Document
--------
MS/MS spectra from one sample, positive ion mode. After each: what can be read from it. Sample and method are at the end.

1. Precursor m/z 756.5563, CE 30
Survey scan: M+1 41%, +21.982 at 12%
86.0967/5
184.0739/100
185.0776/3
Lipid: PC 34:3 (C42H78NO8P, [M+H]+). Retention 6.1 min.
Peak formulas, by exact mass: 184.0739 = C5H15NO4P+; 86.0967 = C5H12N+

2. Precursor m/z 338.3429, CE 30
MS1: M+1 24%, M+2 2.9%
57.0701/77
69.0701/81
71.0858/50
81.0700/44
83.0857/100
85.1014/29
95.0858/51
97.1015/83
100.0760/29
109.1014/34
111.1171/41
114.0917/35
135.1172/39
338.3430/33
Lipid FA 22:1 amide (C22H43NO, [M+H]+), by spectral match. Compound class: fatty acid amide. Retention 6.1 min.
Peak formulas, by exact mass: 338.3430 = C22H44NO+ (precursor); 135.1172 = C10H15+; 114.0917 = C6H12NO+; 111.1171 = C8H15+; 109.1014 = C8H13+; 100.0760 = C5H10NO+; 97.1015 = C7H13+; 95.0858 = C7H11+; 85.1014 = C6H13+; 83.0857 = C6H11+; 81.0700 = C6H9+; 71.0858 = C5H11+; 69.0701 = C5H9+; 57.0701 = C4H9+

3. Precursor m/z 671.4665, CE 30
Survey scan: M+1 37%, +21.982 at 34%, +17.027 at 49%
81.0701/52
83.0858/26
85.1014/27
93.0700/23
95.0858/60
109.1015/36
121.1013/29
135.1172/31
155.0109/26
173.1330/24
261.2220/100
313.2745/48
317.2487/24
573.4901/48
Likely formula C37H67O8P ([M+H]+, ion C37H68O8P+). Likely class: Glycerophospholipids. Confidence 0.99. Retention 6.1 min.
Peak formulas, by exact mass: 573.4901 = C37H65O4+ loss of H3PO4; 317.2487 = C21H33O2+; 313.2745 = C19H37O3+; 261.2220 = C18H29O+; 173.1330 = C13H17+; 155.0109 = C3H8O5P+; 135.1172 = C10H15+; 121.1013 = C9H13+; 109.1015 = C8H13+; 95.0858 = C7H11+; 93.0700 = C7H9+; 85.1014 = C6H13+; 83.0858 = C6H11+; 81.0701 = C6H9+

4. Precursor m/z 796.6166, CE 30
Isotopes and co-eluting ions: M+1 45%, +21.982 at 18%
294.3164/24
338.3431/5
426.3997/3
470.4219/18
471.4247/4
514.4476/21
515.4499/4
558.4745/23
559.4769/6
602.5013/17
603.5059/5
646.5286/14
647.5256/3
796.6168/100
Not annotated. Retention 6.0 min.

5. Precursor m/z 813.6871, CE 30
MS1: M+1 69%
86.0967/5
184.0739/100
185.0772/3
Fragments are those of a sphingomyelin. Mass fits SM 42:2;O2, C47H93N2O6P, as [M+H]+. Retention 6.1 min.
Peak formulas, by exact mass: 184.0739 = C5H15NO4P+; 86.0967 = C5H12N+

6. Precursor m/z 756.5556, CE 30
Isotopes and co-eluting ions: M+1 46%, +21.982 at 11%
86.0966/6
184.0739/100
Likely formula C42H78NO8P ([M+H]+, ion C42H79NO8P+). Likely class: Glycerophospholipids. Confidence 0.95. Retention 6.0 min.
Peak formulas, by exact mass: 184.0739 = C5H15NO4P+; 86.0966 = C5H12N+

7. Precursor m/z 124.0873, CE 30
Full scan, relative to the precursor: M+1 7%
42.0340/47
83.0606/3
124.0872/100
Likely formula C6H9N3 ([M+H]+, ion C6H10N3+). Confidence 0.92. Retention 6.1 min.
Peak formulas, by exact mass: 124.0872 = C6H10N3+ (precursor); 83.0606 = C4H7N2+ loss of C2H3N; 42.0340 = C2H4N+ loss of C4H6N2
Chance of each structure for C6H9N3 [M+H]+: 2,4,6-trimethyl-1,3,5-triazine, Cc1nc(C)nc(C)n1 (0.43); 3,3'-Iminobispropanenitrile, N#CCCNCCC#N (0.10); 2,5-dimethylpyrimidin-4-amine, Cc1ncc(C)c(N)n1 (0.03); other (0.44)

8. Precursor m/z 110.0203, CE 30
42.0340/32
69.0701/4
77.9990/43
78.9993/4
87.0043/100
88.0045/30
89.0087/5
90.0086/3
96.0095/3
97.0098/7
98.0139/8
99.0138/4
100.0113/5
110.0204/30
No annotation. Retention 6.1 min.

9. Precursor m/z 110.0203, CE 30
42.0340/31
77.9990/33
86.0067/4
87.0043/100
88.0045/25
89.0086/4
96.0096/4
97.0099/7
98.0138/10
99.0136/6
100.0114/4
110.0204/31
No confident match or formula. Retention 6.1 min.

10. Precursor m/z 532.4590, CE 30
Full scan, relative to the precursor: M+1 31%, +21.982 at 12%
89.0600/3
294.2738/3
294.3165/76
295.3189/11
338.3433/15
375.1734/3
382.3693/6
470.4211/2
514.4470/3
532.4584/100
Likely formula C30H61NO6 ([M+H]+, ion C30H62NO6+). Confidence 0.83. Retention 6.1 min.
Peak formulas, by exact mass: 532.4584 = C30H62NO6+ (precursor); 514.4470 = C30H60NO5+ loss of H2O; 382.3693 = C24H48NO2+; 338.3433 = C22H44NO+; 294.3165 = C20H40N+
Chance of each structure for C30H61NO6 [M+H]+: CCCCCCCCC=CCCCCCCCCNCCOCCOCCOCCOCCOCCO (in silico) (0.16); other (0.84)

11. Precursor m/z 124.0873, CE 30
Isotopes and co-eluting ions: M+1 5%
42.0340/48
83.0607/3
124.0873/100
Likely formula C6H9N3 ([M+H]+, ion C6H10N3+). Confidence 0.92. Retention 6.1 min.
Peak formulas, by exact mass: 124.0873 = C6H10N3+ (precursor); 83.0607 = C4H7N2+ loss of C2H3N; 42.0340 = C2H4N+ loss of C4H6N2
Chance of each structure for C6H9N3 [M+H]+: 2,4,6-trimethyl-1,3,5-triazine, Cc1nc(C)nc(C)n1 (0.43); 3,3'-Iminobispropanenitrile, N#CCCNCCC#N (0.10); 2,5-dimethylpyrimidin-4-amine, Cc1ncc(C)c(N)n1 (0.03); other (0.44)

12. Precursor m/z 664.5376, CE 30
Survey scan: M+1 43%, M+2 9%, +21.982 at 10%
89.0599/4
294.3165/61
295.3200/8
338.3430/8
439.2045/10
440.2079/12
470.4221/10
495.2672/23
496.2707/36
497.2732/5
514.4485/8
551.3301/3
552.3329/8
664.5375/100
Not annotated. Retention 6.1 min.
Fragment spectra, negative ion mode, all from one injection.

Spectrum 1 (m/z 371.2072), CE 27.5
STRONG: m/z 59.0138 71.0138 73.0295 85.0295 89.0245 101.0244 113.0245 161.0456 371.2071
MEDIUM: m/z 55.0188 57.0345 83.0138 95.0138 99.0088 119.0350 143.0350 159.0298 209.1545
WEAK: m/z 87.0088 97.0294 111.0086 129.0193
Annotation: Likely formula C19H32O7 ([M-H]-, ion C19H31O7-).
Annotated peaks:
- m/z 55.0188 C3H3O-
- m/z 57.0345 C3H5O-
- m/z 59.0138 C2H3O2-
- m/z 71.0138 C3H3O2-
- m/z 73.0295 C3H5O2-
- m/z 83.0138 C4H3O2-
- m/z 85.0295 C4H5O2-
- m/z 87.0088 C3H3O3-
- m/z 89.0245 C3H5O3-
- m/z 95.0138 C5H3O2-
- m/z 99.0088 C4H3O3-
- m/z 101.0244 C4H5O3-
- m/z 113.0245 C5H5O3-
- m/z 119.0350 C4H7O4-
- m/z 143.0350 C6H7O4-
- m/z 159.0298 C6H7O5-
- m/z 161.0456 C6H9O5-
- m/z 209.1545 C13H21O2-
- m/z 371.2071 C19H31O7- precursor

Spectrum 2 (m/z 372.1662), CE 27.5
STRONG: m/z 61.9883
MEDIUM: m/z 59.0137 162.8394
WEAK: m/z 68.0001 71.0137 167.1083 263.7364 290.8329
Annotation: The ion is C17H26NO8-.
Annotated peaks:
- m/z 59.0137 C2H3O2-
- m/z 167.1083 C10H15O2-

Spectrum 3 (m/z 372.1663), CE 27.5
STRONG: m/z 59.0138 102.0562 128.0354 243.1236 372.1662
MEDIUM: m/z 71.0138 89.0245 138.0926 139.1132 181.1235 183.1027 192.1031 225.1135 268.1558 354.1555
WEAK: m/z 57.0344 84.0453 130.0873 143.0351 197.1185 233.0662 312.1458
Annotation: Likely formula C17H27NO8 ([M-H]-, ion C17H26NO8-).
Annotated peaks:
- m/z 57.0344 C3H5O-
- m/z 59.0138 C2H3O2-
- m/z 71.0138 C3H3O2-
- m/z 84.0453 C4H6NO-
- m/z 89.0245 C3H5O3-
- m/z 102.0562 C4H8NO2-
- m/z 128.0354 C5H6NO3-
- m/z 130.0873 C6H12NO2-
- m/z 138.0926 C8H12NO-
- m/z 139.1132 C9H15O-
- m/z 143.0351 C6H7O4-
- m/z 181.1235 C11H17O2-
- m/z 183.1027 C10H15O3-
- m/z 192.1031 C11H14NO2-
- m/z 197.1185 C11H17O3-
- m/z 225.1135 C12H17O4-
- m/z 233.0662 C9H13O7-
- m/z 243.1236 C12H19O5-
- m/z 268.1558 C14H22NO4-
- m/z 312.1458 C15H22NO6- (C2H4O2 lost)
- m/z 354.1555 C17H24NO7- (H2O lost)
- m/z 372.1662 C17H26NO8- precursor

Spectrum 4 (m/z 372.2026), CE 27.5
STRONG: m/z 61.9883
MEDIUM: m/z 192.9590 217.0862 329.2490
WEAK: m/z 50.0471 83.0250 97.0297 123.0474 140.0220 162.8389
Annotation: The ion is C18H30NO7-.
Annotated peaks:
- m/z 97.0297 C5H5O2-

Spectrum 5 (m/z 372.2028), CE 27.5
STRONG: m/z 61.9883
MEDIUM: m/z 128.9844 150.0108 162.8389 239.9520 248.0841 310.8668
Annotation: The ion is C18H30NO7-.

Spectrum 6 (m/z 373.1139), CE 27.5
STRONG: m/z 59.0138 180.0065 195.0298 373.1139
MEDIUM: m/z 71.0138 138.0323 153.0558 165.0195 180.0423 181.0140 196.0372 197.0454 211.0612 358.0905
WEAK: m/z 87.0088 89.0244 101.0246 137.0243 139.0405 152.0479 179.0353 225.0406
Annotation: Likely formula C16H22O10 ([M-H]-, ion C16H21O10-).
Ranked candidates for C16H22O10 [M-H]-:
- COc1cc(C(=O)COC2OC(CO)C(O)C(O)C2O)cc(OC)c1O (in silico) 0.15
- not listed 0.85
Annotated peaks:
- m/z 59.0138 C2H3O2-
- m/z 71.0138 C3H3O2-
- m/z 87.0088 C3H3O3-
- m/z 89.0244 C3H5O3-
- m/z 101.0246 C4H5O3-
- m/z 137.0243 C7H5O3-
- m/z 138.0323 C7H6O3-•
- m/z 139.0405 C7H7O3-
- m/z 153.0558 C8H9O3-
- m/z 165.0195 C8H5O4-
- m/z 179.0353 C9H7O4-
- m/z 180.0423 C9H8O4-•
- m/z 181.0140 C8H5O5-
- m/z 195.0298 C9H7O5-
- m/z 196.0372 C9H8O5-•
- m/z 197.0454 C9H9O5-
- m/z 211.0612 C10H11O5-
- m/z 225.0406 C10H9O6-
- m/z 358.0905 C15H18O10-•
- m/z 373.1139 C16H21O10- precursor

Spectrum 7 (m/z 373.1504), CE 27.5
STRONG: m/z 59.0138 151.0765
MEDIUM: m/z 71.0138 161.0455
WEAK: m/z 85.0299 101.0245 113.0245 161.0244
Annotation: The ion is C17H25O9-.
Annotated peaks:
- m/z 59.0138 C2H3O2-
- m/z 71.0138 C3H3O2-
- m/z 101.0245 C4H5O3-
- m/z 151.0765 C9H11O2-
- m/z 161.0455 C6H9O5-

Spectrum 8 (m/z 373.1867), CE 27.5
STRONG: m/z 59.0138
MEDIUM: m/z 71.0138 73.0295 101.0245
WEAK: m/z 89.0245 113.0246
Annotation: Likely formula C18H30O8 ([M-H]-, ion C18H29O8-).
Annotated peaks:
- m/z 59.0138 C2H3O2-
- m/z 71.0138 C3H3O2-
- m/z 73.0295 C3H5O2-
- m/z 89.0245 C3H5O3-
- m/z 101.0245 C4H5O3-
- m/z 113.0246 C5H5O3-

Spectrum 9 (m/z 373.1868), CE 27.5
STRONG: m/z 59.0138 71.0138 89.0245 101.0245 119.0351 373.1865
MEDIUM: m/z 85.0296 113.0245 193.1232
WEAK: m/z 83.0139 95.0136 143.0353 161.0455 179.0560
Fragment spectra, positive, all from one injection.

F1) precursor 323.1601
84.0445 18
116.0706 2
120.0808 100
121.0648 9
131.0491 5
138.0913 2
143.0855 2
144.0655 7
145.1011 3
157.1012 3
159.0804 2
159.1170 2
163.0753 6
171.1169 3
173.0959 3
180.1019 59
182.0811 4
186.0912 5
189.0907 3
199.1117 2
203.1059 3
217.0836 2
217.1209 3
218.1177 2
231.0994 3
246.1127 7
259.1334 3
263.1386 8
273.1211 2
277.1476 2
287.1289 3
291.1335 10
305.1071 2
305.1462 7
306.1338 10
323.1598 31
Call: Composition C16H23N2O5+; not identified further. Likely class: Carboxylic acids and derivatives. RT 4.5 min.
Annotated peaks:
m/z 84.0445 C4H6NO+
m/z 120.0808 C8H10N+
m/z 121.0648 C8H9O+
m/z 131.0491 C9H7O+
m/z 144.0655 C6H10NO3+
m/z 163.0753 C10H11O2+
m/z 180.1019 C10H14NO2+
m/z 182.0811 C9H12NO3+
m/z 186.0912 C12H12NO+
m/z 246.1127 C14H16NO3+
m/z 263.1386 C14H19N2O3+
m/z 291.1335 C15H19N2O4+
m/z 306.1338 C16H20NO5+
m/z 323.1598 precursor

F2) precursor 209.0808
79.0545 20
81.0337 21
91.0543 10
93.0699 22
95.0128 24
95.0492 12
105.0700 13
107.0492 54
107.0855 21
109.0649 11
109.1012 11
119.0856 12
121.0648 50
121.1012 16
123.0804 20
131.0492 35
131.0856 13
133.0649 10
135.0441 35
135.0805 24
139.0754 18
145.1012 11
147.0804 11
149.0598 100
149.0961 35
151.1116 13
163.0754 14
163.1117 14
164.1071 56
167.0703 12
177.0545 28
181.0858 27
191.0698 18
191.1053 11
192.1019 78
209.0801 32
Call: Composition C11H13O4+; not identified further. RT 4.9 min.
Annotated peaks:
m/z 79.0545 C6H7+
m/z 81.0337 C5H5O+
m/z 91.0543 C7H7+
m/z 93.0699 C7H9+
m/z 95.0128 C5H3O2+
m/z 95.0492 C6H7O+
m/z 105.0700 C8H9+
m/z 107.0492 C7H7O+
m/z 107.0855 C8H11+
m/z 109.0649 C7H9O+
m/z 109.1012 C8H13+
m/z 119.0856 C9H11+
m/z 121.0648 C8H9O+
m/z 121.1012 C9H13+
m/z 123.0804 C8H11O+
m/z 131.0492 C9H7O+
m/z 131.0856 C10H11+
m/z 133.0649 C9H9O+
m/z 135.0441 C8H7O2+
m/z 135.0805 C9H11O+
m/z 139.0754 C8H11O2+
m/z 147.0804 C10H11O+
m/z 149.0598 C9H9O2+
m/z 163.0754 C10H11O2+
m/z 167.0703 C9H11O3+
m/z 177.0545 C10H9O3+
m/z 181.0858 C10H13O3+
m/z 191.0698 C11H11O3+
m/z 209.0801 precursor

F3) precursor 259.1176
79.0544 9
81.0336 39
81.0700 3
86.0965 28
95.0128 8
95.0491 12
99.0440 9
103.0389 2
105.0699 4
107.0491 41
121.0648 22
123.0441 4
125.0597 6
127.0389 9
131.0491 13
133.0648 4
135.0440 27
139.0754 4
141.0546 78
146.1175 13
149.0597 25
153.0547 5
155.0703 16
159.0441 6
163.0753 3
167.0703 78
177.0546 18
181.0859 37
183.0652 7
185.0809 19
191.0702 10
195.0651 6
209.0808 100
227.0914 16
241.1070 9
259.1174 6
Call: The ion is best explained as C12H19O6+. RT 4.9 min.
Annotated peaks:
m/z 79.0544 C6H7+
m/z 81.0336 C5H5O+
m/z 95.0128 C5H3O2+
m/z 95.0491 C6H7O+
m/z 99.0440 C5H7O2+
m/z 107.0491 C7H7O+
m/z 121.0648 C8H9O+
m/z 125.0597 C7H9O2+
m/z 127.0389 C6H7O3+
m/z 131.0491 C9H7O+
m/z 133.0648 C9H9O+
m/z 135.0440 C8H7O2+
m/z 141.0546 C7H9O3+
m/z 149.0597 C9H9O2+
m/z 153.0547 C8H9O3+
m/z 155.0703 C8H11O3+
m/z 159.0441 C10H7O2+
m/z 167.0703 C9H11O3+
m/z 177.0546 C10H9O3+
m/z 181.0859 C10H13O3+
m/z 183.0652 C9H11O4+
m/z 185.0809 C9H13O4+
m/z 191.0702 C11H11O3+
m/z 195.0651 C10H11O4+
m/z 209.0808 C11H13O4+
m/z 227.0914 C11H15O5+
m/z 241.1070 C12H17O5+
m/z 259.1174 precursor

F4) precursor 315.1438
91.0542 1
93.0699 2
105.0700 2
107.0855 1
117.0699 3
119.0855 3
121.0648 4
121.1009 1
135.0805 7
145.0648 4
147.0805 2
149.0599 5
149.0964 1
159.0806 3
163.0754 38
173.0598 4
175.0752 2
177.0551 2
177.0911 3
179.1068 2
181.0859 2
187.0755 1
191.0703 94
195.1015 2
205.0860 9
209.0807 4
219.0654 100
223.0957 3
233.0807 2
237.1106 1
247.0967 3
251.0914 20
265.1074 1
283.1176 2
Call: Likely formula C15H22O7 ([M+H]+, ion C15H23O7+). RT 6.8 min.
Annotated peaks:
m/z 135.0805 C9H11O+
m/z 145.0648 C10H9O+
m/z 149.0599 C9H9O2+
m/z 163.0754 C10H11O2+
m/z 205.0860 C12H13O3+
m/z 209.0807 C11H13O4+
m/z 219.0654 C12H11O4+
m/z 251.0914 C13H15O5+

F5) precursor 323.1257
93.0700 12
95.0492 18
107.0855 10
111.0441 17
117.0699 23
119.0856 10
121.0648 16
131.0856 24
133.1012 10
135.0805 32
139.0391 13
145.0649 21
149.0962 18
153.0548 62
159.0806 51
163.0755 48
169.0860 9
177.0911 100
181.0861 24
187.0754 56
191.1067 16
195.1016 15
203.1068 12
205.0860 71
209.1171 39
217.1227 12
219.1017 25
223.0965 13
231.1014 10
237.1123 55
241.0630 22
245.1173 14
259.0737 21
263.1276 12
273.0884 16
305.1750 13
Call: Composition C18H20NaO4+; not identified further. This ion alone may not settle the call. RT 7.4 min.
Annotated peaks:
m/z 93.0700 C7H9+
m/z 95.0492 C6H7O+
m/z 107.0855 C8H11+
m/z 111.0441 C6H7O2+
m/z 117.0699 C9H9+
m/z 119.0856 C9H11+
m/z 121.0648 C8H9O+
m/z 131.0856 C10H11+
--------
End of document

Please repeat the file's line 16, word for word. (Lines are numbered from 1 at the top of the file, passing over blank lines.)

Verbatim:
85.1014/29